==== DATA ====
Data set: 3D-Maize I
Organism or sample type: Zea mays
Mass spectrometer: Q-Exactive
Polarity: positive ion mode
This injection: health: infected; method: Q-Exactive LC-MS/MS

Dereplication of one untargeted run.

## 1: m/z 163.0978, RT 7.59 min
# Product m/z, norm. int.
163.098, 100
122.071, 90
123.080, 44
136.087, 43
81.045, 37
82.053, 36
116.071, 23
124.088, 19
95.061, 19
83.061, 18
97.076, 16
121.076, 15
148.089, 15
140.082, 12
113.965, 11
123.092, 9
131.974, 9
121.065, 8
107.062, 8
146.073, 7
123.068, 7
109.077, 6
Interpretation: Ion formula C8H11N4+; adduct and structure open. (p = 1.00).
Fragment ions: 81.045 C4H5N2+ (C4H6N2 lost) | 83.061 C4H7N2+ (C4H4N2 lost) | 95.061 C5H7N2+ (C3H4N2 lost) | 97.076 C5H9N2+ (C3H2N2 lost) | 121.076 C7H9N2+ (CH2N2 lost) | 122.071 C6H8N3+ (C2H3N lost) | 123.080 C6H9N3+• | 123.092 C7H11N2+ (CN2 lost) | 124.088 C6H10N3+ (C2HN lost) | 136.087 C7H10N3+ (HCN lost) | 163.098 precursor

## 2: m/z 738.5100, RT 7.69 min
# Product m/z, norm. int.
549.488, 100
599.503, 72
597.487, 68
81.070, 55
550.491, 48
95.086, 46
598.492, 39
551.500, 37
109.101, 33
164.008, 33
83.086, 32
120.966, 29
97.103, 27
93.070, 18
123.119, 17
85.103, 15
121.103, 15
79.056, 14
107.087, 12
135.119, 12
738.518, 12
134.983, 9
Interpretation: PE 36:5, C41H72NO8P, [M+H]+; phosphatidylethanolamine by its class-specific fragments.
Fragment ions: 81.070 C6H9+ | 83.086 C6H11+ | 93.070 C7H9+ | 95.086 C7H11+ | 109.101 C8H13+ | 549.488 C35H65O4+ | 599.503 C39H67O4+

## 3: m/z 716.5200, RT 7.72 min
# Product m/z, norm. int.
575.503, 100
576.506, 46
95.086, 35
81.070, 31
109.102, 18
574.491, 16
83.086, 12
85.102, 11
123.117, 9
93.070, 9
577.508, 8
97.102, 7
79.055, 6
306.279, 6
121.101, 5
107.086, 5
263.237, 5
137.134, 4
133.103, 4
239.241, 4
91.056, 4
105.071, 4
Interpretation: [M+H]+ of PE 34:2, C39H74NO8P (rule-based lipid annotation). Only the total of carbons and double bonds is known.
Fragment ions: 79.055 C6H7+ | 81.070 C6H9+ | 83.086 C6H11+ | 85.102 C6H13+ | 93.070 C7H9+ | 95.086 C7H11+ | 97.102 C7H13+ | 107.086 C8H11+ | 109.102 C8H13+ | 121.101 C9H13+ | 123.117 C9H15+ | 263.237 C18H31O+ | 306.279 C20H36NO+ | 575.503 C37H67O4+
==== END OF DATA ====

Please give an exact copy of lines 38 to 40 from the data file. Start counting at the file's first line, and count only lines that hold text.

81.070, 55
550.491, 48
95.086, 46